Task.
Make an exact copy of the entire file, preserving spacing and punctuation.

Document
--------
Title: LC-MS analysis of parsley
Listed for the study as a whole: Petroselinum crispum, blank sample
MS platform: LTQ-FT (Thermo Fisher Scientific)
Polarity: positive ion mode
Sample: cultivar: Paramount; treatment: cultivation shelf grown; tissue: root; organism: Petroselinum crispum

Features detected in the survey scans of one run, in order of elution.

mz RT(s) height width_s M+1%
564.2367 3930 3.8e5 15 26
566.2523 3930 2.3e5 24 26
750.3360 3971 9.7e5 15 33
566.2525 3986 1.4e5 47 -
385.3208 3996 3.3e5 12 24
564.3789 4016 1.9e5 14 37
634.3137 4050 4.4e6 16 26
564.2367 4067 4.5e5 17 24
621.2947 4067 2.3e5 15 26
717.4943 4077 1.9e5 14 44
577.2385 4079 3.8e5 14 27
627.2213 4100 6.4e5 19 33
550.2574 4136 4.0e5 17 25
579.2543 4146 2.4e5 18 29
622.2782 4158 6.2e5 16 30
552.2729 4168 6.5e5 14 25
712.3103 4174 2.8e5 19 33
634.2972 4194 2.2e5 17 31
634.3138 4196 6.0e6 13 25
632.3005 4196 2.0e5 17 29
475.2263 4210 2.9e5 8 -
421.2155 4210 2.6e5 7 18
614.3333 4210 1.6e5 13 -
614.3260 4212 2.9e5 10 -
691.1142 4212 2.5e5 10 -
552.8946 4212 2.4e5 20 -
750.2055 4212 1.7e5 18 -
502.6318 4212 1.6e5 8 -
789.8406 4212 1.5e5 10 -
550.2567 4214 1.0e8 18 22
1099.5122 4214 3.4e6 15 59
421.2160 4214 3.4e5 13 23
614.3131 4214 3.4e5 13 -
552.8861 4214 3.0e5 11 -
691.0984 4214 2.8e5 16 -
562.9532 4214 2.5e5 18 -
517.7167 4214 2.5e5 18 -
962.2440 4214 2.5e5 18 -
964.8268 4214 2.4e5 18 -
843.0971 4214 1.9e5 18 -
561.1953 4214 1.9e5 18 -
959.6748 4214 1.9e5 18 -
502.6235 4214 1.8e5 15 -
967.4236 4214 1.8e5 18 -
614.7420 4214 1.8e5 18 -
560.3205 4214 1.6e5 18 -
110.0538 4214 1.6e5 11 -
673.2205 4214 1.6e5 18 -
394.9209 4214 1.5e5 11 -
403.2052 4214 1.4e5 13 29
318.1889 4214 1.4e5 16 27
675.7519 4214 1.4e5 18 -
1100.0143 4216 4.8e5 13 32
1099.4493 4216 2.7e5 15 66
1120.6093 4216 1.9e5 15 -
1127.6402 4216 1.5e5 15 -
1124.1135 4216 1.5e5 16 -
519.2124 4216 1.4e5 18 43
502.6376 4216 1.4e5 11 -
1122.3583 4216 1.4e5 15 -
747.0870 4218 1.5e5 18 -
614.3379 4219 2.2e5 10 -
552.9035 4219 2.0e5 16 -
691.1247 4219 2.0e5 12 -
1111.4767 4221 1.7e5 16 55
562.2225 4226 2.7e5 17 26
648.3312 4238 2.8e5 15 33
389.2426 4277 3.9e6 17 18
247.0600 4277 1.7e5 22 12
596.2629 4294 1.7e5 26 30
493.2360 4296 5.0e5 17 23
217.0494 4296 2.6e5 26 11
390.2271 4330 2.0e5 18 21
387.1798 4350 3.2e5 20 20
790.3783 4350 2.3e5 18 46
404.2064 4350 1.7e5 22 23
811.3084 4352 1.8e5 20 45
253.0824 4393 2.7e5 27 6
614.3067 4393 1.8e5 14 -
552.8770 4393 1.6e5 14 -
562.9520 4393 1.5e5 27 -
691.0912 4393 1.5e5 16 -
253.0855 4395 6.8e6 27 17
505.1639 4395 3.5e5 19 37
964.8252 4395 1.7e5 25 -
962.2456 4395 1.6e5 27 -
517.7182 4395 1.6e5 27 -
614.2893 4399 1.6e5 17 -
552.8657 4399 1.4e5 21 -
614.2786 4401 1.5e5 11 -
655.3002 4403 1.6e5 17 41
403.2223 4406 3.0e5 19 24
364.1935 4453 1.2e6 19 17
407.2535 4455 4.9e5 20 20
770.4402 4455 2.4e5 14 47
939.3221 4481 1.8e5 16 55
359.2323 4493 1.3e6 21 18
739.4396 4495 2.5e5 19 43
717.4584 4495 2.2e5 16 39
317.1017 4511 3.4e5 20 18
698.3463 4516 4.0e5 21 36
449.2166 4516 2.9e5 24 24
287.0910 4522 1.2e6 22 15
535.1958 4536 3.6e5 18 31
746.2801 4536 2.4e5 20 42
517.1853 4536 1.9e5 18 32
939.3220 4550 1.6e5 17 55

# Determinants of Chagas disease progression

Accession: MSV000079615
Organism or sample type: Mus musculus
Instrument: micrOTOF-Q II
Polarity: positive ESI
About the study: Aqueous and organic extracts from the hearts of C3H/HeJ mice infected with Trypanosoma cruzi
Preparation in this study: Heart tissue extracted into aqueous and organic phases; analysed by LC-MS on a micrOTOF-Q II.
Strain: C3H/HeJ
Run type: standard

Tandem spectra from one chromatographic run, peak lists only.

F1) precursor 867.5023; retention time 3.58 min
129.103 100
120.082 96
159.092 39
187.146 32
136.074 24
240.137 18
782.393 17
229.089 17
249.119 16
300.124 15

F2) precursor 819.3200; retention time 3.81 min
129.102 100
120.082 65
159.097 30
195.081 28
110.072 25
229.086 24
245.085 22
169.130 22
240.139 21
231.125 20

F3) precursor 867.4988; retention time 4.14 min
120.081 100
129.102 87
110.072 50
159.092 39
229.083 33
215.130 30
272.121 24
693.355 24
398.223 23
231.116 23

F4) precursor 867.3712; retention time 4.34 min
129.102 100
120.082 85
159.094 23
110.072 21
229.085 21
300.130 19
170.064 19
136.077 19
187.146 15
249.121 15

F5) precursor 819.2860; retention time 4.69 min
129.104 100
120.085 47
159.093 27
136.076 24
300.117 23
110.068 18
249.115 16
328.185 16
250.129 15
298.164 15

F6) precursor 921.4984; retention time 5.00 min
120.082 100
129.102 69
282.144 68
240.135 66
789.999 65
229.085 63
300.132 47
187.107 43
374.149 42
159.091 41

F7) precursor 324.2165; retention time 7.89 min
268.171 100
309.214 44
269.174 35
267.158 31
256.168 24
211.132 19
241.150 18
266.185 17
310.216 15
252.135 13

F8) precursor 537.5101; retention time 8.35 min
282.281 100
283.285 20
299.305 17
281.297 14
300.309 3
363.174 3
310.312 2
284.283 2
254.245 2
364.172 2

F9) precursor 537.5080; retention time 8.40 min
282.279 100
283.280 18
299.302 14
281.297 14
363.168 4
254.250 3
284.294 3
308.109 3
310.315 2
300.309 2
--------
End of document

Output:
Title: LC-MS analysis of parsley
Listed for the study as a whole: Petroselinum crispum, blank sample
MS platform: LTQ-FT (Thermo Fisher Scientific)
Polarity: positive ion mode
Sample: cultivar: Paramount; treatment: cultivation shelf grown; tissue: root; organism: Petroselinum crispum

Features detected in the survey scans of one run, in order of elution.

mz RT(s) height width_s M+1%
564.2367 3930 3.8e5 15 26
566.2523 3930 2.3e5 24 26
750.3360 3971 9.7e5 15 33
566.2525 3986 1.4e5 47 -
385.3208 3996 3.3e5 12 24
564.3789 4016 1.9e5 14 37
634.3137 4050 4.4e6 16 26
564.2367 4067 4.5e5 17 24
621.2947 4067 2.3e5 15 26
717.4943 4077 1.9e5 14 44
577.2385 4079 3.8e5 14 27
627.2213 4100 6.4e5 19 33
550.2574 4136 4.0e5 17 25
579.2543 4146 2.4e5 18 29
622.2782 4158 6.2e5 16 30
552.2729 4168 6.5e5 14 25
712.3103 4174 2.8e5 19 33
634.2972 4194 2.2e5 17 31
634.3138 4196 6.0e6 13 25
632.3005 4196 2.0e5 17 29
475.2263 4210 2.9e5 8 -
421.2155 4210 2.6e5 7 18
614.3333 4210 1.6e5 13 -
614.3260 4212 2.9e5 10 -
691.1142 4212 2.5e5 10 -
552.8946 4212 2.4e5 20 -
750.2055 4212 1.7e5 18 -
502.6318 4212 1.6e5 8 -
789.8406 4212 1.5e5 10 -
550.2567 4214 1.0e8 18 22
1099.5122 4214 3.4e6 15 59
421.2160 4214 3.4e5 13 23
614.3131 4214 3.4e5 13 -
552.8861 4214 3.0e5 11 -
691.0984 4214 2.8e5 16 -
562.9532 4214 2.5e5 18 -
517.7167 4214 2.5e5 18 -
962.2440 4214 2.5e5 18 -
964.8268 4214 2.4e5 18 -
843.0971 4214 1.9e5 18 -
561.1953 4214 1.9e5 18 -
959.6748 4214 1.9e5 18 -
502.6235 4214 1.8e5 15 -
967.4236 4214 1.8e5 18 -
614.7420 4214 1.8e5 18 -
560.3205 4214 1.6e5 18 -
110.0538 4214 1.6e5 11 -
673.2205 4214 1.6e5 18 -
394.9209 4214 1.5e5 11 -
403.2052 4214 1.4e5 13 29
318.1889 4214 1.4e5 16 27
675.7519 4214 1.4e5 18 -
1100.0143 4216 4.8e5 13 32
1099.4493 4216 2.7e5 15 66
1120.6093 4216 1.9e5 15 -
1127.6402 4216 1.5e5 15 -
1124.1135 4216 1.5e5 16 -
519.2124 4216 1.4e5 18 43
502.6376 4216 1.4e5 11 -
1122.3583 4216 1.4e5 15 -
747.0870 4218 1.5e5 18 -
614.3379 4219 2.2e5 10 -
552.9035 4219 2.0e5 16 -
691.1247 4219 2.0e5 12 -
1111.4767 4221 1.7e5 16 55
562.2225 4226 2.7e5 17 26
648.3312 4238 2.8e5 15 33
389.2426 4277 3.9e6 17 18
247.0600 4277 1.7e5 22 12
596.2629 4294 1.7e5 26 30
493.2360 4296 5.0e5 17 23
217.0494 4296 2.6e5 26 11
390.2271 4330 2.0e5 18 21
387.1798 4350 3.2e5 20 20
790.3783 4350 2.3e5 18 46
404.2064 4350 1.7e5 22 23
811.3084 4352 1.8e5 20 45
253.0824 4393 2.7e5 27 6
614.3067 4393 1.8e5 14 -
552.8770 4393 1.6e5 14 -
562.9520 4393 1.5e5 27 -
691.0912 4393 1.5e5 16 -
253.0855 4395 6.8e6 27 17
505.1639 4395 3.5e5 19 37
964.8252 4395 1.7e5 25 -
962.2456 4395 1.6e5 27 -
517.7182 4395 1.6e5 27 -
614.2893 4399 1.6e5 17 -
552.8657 4399 1.4e5 21 -
614.2786 4401 1.5e5 11 -
655.3002 4403 1.6e5 17 41
403.2223 4406 3.0e5 19 24
364.1935 4453 1.2e6 19 17
407.2535 4455 4.9e5 20 20
770.4402 4455 2.4e5 14 47
939.3221 4481 1.8e5 16 55
359.2323 4493 1.3e6 21 18
739.4396 4495 2.5e5 19 43
717.4584 4495 2.2e5 16 39
317.1017 4511 3.4e5 20 18
698.3463 4516 4.0e5 21 36
449.2166 4516 2.9e5 24 24
287.0910 4522 1.2e6 22 15
535.1958 4536 3.6e5 18 31
746.2801 4536 2.4e5 20 42
517.1853 4536 1.9e5 18 32
939.3220 4550 1.6e5 17 55

# Determinants of Chagas disease progression

Accession: MSV000079615
Organism or sample type: Mus musculus
Instrument: micrOTOF-Q II
Polarity: positive ESI
About the study: Aqueous and organic extracts from the hearts of C3H/HeJ mice infected with Trypanosoma cruzi
Preparation in this study: Heart tissue extracted into aqueous and organic phases; analysed by LC-MS on a micrOTOF-Q II.
Strain: C3H/HeJ
Run type: standard

Tandem spectra from one chromatographic run, peak lists only.

F1) precursor 867.5023; retention time 3.58 min
129.103 100
120.082 96
159.092 39
187.146 32
136.074 24
240.137 18
782.393 17
229.089 17
249.119 16
300.124 15

F2) precursor 819.3200; retention time 3.81 min
129.102 100
120.082 65
159.097 30
195.081 28
110.072 25
229.086 24
245.085 22
169.130 22
240.139 21
231.125 20

F3) precursor 867.4988; retention time 4.14 min
120.081 100
129.102 87
110.072 50
159.092 39
229.083 33
215.130 30
272.121 24
693.355 24
398.223 23
231.116 23

F4) precursor 867.3712; retention time 4.34 min
129.102 100
120.082 85
159.094 23
110.072 21
229.085 21
300.130 19
170.064 19
136.077 19
187.146 15
249.121 15

F5) precursor 819.2860; retention time 4.69 min
129.104 100
120.085 47
159.093 27
136.076 24
300.117 23
110.068 18
249.115 16
328.185 16
250.129 15
298.164 15

F6) precursor 921.4984; retention time 5.00 min
120.082 100
129.102 69
282.144 68
240.135 66
789.999 65
229.085 63
300.132 47
187.107 43
374.149 42
159.091 41

F7) precursor 324.2165; retention time 7.89 min
268.171 100
309.214 44
269.174 35
267.158 31
256.168 24
211.132 19
241.150 18
266.185 17
310.216 15
252.135 13

F8) precursor 537.5101; retention time 8.35 min
282.281 100
283.285 20
299.305 17
281.297 14
300.309 3
363.174 3
310.312 2
284.283 2
254.245 2
364.172 2

F9) precursor 537.5080; retention time 8.40 min
282.279 100
283.280 18
299.302 14
281.297 14
363.168 4
254.250 3
284.294 3
308.109 3
310.315 2
300.309 2